> q` bjbjqPqP 4H::@ppppL L L ` HoHoHoHop` qTyyyy$hL OőNOOppyy˻մմմOpVyL yմOմմL yqZHo̷0Է,L FYմ!.9OOOO` ` ` YcD` ` ` c` ` ` ppppppADVANCED PROBLEM SOLVING ACTIVITIES: how do STUDENTS navigate TERRA INCOGNITA? pros and cons
Oleksiy Yevdokimov
University of Southern Queensland, Australia
Despite wide research literature on problem solving the essence of thinking processes connected with attempts to approach and solve difficult mathematical problems is still not being developed to its maximum potential. The special focus of the paper is on what actually happens in classrooms or with individuals solving difficult problems, what theoretical conceptions can be elaborated from practice. The four directions are distinguished as the most important in students work on difficult problems. Brief descriptions and various patterns of student engagement with problems for each direction are provided.
1. Introduction
Very often advanced problem solving activities, or more exactly, mental processes connected with attempts to approach and solve difficult mathematical problems, are hidden from observation and resemble an iceberg, in that their major part remains invisible all the time. Probably such a situation isnt extraordinary since any extra difficulties in problem solving require extra efforts from students to work on. This high level cognitive demand gives a certain influence on students perception of their work and emphasises the role of intuition and Aha! moments. Moreover, the most talented students find their solutions so natural that any explanations are not necessary. In an interview conducted in 2004 by email, Dr Terence Tao reflected on his past experiences as a profoundly gifted student, in addition to his current experiences as a highly celebrated young mathematician (Muratory et al, 2006). Answering a question about his experience in problem solving and problem finding he commented:
It certainly is a pleasure to work something out in mathematics, even it is something that has been done before; it is a certain satisfaction in having click and you see how something works, or when a concept [that] could be explained only unclearly and in a complicated manner can now be done in a clean and transparent manner. A large part of the task of problemsolving in mathematics is simply to see things the right way, and to realize certain heuristics or insights, which are well worth learning in themselves and make you appreciate the field as a whole a lot better (ibid., p.312).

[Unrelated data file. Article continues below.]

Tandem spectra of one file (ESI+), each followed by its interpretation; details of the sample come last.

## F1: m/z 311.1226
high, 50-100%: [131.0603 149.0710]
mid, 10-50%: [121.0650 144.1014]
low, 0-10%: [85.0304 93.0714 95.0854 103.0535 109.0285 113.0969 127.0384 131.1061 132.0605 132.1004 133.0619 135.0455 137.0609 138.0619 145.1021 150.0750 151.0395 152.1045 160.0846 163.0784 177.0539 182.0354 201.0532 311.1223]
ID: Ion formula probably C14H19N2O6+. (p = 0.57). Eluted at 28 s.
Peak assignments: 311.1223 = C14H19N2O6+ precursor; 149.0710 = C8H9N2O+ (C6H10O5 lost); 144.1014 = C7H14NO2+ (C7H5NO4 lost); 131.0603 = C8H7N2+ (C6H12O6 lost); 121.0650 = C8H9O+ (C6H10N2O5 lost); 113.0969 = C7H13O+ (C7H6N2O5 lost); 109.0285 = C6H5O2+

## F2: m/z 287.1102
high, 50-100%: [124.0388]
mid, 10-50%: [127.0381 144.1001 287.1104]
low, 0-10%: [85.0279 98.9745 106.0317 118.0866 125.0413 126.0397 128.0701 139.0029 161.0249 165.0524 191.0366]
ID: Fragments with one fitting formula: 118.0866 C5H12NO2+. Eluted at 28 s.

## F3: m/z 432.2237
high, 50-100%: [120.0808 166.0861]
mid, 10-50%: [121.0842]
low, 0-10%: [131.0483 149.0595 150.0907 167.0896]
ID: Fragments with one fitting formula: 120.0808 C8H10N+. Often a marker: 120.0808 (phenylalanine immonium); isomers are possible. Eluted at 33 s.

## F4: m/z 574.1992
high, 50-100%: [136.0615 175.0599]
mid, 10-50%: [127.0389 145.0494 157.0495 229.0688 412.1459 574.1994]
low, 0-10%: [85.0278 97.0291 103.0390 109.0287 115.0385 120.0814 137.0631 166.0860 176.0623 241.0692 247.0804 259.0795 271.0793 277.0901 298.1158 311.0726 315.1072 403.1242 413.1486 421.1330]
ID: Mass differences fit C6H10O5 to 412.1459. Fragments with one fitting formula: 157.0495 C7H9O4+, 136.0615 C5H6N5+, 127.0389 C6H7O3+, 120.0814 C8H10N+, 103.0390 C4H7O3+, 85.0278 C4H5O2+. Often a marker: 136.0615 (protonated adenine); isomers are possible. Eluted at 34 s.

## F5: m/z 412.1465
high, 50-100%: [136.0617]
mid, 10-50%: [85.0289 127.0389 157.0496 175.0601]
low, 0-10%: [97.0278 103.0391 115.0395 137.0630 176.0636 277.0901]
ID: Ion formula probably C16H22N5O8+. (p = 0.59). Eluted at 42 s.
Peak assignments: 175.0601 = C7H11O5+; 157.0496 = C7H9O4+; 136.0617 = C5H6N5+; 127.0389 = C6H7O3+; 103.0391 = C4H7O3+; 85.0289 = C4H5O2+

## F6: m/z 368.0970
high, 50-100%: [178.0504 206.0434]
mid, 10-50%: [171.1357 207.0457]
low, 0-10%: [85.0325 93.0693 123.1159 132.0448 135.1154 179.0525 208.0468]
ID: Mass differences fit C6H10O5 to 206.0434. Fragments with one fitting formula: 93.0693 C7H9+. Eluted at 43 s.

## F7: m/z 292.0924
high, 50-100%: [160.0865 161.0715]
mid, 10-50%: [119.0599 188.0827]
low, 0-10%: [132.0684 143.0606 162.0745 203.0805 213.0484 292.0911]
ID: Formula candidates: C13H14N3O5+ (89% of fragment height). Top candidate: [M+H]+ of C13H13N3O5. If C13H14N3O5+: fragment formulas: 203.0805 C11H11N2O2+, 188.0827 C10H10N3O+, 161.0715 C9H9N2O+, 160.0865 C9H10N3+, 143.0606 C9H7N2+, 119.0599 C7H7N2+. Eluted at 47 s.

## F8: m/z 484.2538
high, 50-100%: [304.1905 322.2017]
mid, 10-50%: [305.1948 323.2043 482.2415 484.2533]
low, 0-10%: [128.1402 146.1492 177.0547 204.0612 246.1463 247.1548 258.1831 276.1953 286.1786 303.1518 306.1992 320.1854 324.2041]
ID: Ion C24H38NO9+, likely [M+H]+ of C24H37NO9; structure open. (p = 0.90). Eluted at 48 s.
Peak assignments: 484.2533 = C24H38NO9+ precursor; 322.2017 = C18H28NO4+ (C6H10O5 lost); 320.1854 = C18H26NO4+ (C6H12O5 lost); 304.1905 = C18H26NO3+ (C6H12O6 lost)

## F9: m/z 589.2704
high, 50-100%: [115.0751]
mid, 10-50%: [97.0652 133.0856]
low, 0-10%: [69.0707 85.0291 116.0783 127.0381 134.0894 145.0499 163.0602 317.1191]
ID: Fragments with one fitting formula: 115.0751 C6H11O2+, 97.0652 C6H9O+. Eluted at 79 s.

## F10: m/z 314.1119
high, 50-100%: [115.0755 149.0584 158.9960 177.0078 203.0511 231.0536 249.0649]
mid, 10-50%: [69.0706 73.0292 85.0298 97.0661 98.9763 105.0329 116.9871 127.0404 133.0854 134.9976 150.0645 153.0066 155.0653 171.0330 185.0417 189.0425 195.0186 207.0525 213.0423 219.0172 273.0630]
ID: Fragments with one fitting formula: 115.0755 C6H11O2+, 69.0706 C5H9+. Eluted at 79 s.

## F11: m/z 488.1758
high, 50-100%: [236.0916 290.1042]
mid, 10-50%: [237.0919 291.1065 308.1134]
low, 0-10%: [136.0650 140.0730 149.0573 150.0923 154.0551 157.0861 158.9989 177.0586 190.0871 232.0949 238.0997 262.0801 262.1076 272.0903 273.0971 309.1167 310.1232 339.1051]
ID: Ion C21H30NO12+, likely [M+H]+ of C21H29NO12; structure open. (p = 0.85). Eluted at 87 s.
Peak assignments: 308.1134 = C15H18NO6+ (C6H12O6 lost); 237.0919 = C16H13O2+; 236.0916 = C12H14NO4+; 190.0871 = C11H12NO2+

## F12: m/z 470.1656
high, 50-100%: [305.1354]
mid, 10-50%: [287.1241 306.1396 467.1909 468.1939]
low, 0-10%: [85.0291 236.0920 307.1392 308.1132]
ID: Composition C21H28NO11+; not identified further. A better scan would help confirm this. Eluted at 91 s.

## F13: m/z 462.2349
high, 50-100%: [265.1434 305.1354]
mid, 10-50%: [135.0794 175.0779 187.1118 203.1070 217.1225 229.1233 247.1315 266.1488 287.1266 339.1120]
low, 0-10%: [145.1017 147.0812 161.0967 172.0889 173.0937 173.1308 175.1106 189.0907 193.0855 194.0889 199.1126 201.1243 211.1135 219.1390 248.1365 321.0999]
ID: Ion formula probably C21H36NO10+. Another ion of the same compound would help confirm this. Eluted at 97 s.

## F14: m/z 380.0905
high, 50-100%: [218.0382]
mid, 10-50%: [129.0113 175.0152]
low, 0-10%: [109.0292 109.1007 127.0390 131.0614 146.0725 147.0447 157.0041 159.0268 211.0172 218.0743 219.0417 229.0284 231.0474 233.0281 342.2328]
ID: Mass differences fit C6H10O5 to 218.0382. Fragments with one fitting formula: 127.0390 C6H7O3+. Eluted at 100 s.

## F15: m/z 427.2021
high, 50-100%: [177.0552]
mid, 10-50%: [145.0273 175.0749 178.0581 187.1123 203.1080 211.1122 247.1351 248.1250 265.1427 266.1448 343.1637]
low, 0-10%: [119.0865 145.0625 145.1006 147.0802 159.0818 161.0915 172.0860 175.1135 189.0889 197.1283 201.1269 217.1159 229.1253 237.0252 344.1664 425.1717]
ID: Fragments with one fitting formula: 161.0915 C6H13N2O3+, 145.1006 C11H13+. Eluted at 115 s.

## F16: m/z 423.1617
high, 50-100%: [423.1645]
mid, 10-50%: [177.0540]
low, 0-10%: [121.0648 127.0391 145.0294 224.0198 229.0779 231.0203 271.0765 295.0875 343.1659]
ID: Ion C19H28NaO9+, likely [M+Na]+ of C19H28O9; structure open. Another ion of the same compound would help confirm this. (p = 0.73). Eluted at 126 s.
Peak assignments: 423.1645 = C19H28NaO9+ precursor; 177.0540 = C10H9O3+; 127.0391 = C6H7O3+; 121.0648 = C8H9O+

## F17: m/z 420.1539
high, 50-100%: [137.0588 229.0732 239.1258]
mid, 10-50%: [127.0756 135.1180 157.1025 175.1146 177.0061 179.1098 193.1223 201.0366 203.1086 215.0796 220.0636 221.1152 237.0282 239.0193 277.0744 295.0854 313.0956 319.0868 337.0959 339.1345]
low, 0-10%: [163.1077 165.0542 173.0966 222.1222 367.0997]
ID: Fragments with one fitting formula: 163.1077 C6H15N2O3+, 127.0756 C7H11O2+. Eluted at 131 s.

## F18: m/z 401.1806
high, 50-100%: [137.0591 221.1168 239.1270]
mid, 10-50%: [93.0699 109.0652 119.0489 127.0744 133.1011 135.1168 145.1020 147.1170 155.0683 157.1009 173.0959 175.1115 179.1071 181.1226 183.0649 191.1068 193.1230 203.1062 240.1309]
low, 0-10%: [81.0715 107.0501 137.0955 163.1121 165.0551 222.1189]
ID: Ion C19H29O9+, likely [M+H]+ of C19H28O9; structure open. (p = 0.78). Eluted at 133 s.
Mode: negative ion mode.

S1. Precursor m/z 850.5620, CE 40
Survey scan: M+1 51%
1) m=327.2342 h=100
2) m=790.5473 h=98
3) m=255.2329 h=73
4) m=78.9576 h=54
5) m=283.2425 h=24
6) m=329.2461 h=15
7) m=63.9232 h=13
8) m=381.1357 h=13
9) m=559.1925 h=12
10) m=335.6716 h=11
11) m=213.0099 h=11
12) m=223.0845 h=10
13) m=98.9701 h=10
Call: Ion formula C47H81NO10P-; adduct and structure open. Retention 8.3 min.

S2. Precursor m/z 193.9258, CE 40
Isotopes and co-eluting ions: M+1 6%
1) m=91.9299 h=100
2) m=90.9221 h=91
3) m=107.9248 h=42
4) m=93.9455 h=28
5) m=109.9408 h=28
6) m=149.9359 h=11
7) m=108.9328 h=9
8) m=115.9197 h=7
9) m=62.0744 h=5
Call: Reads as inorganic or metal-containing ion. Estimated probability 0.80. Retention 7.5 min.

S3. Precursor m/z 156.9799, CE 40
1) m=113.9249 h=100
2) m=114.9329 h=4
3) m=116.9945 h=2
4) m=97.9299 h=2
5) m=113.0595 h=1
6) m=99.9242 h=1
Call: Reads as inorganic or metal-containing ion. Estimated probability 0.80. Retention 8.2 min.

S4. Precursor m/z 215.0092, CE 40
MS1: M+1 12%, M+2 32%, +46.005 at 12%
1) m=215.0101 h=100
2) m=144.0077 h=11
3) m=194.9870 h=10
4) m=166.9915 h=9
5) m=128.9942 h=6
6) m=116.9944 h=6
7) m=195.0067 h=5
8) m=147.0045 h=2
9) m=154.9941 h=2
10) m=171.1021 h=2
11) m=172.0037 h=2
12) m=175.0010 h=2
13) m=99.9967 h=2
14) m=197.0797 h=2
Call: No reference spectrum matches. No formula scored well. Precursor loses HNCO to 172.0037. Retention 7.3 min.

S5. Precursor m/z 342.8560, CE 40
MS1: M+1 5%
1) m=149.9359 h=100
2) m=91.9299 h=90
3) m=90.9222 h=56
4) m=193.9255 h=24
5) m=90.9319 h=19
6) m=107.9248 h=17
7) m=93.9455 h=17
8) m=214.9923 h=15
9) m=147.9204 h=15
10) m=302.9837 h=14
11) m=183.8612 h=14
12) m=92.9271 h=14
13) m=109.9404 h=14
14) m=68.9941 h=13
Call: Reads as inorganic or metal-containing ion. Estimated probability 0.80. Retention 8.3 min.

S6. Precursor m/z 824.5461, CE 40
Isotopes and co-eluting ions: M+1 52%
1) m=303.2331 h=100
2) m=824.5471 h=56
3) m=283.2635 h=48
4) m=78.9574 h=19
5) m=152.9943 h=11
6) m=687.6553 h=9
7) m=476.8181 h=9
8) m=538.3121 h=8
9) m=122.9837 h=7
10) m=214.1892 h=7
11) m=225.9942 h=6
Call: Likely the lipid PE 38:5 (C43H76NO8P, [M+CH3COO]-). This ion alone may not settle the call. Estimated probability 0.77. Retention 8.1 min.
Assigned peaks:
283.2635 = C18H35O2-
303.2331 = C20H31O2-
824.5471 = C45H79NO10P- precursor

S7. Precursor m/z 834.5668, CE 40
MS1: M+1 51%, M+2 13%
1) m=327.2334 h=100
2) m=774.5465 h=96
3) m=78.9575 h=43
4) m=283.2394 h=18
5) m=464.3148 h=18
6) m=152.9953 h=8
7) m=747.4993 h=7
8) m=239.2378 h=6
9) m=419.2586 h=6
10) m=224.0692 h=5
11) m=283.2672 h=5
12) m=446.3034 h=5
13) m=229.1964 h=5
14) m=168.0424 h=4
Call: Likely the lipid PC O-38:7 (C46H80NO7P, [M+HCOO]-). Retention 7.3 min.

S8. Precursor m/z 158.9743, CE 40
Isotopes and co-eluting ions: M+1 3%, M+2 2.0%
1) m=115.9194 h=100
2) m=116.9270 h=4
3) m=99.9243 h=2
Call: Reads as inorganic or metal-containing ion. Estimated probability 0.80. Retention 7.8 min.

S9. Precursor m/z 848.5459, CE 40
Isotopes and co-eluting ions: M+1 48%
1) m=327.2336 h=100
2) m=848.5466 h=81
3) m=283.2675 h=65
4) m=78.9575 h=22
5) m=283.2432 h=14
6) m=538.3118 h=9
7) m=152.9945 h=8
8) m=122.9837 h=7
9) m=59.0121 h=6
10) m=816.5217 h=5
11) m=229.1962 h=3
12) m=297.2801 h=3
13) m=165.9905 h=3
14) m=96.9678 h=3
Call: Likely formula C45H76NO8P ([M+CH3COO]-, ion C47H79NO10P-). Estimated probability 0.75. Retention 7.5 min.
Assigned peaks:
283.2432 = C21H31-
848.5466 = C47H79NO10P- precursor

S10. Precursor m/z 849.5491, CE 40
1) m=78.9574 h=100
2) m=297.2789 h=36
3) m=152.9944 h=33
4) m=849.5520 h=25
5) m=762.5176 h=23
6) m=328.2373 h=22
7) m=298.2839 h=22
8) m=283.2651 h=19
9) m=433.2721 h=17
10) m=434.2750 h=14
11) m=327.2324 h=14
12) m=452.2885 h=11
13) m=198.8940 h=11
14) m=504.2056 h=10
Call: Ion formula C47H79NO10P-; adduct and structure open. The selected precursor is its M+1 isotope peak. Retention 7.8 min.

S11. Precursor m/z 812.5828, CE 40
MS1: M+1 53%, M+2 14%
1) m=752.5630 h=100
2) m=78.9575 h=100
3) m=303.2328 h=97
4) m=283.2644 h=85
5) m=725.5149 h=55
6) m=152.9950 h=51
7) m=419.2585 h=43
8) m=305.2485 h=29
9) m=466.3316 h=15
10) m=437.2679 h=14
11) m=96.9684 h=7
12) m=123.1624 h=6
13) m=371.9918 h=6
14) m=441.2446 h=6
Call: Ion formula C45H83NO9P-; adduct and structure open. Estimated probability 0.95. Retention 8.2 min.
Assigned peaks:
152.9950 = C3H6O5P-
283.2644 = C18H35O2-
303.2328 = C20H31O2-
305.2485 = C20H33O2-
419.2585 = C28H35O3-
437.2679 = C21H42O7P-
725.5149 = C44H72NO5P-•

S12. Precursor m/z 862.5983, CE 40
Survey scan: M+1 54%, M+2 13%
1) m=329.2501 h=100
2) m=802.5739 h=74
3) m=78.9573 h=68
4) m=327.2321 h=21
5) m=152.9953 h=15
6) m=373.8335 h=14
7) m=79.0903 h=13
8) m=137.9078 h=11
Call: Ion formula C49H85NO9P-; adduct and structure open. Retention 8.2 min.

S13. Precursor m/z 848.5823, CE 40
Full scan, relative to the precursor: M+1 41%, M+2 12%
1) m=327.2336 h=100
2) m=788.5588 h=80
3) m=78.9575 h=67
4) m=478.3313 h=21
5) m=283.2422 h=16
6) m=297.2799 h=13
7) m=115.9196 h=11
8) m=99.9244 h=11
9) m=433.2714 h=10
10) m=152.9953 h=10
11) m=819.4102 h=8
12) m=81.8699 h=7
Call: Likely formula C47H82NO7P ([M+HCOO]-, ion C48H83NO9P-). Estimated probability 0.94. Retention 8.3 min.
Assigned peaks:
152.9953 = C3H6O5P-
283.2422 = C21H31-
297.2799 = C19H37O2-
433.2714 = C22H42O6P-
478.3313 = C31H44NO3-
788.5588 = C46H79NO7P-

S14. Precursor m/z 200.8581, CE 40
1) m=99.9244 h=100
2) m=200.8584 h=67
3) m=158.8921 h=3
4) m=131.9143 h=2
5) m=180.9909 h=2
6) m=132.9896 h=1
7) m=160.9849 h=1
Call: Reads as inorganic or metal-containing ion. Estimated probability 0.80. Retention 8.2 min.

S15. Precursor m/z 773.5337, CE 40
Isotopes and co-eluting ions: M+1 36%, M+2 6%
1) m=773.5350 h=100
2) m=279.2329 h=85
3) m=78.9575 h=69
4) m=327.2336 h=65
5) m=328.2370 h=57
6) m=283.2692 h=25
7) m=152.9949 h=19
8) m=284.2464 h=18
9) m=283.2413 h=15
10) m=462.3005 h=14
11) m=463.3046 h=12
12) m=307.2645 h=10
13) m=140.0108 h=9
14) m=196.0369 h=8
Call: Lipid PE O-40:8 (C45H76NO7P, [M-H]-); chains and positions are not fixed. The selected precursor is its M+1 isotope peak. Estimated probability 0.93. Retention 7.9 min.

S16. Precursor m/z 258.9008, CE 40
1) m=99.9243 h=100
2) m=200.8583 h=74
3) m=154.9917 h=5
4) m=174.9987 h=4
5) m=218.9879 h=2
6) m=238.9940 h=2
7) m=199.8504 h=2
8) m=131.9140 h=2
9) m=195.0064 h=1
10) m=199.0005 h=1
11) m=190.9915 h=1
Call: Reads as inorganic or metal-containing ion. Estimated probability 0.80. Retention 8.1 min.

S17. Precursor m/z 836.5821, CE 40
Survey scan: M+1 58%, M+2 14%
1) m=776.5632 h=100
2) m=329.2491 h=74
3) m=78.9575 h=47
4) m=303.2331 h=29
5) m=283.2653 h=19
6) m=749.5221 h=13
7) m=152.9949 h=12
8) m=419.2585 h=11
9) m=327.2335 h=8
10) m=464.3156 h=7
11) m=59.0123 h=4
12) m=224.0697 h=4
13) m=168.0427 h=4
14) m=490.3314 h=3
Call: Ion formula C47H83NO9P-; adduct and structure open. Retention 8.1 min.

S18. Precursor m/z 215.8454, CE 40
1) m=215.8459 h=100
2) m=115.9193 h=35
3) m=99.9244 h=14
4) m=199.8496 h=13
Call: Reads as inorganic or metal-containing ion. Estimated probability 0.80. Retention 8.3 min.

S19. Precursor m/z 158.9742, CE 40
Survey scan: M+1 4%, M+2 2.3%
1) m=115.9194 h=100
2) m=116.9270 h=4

Does the answer above seem intriguing and unusual? Or, is this a standard way of highlevel thinking of a mathematically gifted person that few others can achieve? Probably both yes and no, are equally applicable to both questions. Surely many factors of mathematical cognition depend on individual psychological features. Focusing of interest and narrow specialisation on such features may be the best way to advance the frontiers of knowledge. However, analysis and evidence of how to see things the right way works is no less essential for understanding the art of advanced problem solving.
Occurring twenty years before Taos interview, another example is worthy of mention. This dialogue took place at the Science Museum in Paris, where Professor Serge Lang provided a public lecture to a Saturday afternoon audience (Lang, 1985). A brief extract follows:
Antoine, high school student. You told us that the formulas EMBED Equation.3 and EMBED Equation.3
give all the rational solutions of EMBED Equation.3 , except EMBED Equation.3 and EMBED Equation.3 . Can you give us the proof now?
Serge Lang. Yes, naturally, I had even hoped somebody would ask that question earlier. The proof is easy. Suppose that ( EMBED Equation.3 , EMBED Equation.3 ) is a rational solution. Let EMBED Equation.3 ; and dont ask me where it came from, with a little ingenuity you could discover it yourself. (ibid., p.60). EMBED Equation.3
If we compare the two quotations, we can easily see they are harmoniously and mutually complementary. Also, they seem clear and easy to follow. But, the ways to achieve that clarity are complex, sometimes not wellstructured and described as magical moments in mathematics classrooms (Barnes, 2002), the sense of Aha! in mathematicians practice (Burton, 1999) or based upon personal experience of outstanding mathematicians (Hadamard, 1945; Poincar, 1952). Both examples emphasise the importance of research on advanced problem solving, in particular: (i) on students perception of a difficult problem; (ii) on factors that have the most essential influence on students mathematical thinking and reasoning while dealing with a difficult problem; (iii) on students obstacles to finding the solution to such a problem. An account of all that, therefore, is the purpose of this paper, in as much detail and with as many illustrations as space will allow. The special focus is on what actually happens in classrooms or with individuals solving difficult problems, what theoretical directions we can elaborate from practice, and which practical implementations can be further developed on the theory basis.
2. TERRA INCOGNITA of ADVANCED PROBLEM SOLVING
Despite wide research literature on problem solving and recognised consensus on the importance of problem solving in the mathematics curriculum (Australian Education Council, 1991; NCTM, 1980, 1989, 2000) this area is still not being developed to its maximum potential. Taplin (1998) suggested that this has happened
because not enough is known about how people best acquire problemsolving skills or how they can best be taught them. A great deal has been written and debated about problem solving but it is still clear that there are difficulties associated with teaching people how to succeed at it. (p.146)